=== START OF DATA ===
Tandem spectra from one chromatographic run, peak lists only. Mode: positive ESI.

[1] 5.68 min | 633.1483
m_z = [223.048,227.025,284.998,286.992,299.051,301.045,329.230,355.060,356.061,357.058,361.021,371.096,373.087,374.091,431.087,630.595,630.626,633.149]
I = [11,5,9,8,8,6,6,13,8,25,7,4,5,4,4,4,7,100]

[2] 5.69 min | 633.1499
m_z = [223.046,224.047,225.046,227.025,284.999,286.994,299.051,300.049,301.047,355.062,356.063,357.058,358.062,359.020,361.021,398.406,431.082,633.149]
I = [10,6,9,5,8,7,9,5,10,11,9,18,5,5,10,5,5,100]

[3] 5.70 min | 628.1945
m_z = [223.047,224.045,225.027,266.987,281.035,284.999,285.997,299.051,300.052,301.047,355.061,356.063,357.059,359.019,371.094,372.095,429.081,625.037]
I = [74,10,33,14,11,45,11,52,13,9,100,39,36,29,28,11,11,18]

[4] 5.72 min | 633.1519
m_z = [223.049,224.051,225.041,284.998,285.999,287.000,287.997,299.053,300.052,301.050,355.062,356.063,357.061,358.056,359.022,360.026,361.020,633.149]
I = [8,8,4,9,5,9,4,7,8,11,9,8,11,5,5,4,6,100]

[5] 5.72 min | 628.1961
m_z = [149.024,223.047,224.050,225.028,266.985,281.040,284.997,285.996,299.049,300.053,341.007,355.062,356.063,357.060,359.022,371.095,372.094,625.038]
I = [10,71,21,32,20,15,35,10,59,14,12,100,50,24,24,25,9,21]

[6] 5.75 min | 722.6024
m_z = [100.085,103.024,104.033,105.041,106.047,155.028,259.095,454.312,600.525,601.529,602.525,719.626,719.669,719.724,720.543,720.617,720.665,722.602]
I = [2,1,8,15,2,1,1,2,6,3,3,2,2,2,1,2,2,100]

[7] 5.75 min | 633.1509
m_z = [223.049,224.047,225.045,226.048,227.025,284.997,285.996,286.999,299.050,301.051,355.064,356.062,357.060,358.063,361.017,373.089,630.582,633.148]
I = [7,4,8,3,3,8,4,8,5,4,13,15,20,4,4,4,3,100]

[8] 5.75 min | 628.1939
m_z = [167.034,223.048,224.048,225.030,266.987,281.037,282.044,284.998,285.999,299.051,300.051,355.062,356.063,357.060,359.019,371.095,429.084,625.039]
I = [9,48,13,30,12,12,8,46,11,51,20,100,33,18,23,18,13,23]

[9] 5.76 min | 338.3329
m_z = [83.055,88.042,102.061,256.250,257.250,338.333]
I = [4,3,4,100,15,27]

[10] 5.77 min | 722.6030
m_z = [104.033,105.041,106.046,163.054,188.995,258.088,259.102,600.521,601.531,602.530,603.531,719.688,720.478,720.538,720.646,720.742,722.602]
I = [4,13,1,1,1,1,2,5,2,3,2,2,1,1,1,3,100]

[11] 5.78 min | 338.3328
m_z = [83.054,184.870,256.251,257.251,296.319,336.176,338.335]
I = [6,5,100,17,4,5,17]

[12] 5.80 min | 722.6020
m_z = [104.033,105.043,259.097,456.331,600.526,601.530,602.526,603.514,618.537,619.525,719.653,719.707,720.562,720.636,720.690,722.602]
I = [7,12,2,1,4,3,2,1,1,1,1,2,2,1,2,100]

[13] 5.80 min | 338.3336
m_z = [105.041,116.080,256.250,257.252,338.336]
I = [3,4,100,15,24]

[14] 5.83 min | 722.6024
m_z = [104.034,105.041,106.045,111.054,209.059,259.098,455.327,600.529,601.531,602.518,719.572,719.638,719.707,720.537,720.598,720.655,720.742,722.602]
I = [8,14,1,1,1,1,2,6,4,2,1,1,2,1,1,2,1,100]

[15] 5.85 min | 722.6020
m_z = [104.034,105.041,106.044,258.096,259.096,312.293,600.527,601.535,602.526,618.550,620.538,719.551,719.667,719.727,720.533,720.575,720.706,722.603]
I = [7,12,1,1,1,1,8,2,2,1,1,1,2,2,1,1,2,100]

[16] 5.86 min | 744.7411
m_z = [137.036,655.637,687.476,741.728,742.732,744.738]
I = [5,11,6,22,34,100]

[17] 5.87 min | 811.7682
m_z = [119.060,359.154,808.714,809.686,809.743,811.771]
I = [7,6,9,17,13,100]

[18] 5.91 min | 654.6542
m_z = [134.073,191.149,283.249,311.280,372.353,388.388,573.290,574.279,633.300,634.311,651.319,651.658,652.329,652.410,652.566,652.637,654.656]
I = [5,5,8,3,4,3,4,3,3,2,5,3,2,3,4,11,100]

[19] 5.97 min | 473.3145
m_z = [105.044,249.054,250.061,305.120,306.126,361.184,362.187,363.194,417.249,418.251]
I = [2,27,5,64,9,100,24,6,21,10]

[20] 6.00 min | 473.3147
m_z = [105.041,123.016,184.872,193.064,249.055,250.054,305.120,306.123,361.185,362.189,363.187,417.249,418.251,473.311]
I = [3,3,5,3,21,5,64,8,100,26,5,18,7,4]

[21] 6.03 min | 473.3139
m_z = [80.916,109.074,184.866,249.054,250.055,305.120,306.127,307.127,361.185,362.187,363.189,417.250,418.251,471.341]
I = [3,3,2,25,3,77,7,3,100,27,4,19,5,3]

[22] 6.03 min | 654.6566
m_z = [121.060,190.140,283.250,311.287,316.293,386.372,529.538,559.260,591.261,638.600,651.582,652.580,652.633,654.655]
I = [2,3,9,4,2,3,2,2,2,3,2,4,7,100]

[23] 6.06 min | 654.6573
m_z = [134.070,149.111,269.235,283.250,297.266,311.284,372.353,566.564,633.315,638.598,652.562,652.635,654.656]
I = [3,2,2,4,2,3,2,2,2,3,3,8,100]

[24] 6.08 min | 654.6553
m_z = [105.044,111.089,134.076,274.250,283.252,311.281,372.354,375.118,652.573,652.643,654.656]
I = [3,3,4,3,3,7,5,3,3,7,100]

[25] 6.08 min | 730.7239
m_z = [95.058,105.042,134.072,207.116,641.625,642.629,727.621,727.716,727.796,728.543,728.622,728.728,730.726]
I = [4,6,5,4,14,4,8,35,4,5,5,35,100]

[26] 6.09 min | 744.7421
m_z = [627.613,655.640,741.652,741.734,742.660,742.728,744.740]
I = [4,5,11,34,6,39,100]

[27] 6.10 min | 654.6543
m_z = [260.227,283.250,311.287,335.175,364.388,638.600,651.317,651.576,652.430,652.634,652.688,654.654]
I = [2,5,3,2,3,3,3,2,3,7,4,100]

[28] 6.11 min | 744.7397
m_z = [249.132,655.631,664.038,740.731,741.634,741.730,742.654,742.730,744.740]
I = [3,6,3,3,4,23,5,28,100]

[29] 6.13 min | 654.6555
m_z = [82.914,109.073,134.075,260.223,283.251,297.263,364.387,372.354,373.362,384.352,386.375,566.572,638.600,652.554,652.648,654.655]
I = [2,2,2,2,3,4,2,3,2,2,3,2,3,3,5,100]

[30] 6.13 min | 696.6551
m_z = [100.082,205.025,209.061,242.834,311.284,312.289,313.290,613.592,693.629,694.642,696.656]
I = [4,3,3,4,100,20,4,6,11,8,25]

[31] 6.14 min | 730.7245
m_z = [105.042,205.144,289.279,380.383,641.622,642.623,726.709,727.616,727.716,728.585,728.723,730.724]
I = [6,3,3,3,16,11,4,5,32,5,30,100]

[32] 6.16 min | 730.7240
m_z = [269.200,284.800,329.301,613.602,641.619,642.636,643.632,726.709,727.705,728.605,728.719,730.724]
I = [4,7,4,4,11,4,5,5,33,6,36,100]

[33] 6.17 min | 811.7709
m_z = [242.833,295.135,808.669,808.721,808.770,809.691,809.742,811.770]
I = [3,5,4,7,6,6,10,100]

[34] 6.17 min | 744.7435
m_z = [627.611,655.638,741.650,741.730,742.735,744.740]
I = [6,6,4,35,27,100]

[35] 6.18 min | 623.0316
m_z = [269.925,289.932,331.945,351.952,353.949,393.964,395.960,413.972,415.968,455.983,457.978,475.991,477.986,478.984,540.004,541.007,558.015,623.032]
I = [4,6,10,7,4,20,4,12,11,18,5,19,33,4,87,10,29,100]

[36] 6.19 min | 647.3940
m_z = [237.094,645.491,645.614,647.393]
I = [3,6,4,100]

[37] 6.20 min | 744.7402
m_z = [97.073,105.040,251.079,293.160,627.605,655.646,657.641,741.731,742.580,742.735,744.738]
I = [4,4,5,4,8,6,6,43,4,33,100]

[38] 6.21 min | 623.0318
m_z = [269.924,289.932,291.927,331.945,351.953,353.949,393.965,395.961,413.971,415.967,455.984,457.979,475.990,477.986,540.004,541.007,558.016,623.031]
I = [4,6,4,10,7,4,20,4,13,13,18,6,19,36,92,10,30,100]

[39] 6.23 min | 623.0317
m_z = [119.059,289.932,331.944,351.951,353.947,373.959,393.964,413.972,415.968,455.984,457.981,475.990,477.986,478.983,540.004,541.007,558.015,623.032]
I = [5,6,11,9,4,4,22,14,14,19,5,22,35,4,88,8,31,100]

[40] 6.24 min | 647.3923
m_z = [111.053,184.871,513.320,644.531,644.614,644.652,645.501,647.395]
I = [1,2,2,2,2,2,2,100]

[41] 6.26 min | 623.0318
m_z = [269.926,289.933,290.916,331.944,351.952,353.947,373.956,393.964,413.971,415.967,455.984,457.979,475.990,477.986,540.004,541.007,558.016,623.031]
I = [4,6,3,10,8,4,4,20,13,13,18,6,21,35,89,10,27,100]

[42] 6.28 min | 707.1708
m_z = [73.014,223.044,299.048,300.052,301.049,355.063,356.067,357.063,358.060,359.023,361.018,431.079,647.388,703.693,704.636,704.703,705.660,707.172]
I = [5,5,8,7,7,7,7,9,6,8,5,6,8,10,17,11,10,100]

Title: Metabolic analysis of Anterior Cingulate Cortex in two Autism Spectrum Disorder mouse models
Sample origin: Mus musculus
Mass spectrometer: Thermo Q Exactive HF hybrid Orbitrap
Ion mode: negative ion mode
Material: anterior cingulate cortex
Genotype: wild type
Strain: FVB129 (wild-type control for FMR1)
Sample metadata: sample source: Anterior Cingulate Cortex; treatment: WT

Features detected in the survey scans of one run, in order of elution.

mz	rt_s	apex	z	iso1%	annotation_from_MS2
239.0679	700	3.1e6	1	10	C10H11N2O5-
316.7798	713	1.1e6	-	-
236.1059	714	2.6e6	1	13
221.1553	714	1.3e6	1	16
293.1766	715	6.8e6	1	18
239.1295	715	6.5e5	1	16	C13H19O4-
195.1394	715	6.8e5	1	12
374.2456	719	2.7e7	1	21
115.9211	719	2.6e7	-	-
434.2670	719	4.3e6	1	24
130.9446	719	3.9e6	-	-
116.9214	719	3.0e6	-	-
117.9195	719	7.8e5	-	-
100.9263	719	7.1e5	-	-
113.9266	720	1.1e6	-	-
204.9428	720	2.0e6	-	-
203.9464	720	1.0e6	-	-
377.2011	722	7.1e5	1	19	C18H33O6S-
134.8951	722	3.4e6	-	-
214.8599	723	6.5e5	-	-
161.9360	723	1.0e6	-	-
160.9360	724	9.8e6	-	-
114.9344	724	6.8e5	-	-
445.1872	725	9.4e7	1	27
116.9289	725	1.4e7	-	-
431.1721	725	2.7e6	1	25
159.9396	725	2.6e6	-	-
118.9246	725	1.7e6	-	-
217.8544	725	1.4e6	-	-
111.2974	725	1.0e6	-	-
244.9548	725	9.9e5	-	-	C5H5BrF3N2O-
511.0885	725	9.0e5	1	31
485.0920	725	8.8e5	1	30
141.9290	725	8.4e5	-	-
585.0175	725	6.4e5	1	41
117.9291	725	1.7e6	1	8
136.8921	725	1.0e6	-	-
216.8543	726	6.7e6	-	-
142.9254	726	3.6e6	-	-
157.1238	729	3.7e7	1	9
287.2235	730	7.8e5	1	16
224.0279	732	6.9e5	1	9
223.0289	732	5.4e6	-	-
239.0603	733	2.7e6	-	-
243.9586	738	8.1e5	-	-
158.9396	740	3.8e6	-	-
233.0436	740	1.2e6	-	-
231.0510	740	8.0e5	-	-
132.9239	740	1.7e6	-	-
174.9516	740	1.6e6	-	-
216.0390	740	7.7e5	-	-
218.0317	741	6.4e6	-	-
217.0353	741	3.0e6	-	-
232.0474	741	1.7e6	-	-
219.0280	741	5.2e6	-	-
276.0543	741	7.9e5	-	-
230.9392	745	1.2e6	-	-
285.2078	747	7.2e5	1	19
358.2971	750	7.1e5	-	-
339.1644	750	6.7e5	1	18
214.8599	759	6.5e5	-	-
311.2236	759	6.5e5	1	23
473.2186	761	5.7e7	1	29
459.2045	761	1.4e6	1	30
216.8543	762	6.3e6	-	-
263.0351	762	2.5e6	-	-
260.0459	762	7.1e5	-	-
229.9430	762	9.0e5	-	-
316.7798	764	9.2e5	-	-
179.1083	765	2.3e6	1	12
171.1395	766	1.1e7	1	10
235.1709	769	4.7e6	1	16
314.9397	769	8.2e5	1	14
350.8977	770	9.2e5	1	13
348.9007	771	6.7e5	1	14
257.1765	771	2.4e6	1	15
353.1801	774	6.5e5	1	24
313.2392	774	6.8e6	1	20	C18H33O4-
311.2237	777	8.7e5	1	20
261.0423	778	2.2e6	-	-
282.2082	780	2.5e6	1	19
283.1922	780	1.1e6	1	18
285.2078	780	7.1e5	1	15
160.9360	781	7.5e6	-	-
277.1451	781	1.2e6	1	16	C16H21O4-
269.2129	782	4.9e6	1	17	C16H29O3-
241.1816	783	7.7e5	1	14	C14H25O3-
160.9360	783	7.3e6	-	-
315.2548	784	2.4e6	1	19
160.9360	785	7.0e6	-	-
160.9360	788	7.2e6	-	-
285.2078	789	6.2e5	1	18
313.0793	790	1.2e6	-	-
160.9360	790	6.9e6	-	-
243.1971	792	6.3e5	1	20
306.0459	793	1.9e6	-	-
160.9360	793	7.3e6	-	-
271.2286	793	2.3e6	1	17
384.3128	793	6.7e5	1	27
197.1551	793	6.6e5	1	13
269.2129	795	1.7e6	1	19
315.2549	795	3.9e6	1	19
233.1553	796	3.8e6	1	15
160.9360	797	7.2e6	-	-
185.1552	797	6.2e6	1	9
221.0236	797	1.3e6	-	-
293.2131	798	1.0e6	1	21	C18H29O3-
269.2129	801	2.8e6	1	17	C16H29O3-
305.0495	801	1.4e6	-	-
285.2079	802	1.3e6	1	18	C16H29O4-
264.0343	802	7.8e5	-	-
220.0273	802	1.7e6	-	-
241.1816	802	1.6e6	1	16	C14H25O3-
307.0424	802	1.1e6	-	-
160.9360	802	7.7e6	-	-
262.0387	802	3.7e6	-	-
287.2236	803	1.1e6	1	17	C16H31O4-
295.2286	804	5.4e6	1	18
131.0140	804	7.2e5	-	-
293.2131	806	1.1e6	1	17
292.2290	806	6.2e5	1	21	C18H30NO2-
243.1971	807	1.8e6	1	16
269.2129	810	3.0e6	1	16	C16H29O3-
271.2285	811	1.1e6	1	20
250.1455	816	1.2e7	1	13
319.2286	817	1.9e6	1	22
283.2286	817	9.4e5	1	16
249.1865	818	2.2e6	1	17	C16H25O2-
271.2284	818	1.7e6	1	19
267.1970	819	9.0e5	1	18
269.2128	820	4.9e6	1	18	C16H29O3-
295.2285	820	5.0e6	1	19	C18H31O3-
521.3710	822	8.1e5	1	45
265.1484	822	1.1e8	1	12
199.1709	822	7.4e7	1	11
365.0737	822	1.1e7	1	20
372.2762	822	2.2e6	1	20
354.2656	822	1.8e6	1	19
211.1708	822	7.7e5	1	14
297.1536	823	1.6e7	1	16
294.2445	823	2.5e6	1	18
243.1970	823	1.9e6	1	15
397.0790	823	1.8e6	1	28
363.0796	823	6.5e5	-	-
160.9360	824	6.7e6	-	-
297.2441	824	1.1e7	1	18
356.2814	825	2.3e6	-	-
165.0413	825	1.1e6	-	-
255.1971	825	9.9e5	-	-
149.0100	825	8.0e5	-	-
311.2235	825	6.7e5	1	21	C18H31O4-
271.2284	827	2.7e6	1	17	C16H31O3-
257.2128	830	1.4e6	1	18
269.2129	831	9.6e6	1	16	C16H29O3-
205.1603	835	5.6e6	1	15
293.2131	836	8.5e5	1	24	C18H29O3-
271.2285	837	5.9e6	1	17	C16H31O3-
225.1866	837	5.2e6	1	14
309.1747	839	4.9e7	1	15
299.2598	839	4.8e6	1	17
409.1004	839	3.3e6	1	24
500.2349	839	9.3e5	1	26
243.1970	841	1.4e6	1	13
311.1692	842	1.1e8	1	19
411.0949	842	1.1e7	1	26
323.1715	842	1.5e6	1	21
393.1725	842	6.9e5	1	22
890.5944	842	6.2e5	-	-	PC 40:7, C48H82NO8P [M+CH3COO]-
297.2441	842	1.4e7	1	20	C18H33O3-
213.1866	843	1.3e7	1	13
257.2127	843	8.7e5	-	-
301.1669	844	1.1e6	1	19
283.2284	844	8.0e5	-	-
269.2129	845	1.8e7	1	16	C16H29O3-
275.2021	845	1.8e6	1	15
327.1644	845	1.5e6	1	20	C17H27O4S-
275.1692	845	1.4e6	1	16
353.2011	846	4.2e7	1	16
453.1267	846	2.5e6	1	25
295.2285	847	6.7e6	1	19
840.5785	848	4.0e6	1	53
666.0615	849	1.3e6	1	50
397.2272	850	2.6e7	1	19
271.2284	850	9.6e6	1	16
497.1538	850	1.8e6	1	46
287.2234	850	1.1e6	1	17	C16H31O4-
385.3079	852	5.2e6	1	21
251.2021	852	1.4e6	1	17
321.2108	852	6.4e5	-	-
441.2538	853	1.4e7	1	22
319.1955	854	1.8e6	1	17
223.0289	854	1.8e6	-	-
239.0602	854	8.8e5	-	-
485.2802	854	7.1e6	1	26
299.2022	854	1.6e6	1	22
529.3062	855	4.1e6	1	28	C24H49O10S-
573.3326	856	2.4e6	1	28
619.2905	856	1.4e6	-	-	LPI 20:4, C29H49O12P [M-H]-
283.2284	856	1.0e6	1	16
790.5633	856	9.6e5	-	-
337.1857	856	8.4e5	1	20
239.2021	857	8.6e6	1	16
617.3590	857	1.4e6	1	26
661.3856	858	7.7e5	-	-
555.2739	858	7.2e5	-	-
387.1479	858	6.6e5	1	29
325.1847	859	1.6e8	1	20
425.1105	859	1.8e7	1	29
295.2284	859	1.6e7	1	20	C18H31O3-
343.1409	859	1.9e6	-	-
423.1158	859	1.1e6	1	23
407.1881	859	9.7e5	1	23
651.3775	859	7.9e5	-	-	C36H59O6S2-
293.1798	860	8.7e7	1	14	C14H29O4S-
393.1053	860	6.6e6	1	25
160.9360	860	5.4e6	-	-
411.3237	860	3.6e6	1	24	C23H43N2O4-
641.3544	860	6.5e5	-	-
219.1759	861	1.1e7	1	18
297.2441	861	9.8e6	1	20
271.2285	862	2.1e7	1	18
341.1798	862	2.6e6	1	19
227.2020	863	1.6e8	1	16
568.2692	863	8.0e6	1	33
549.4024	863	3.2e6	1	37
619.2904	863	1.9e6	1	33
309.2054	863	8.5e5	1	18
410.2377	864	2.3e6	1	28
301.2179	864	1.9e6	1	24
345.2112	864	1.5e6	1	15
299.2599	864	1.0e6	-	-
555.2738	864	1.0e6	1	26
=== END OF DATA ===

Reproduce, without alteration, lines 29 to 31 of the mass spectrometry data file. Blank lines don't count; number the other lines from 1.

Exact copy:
[10] 5.77 min | 722.6030
m_z = [104.033,105.041,106.046,163.054,188.995,258.088,259.102,600.521,601.531,602.530,603.531,719.688,720.478,720.538,720.646,720.742,722.602]
I = [4,13,1,1,1,1,2,5,2,3,2,2,1,1,1,3,100]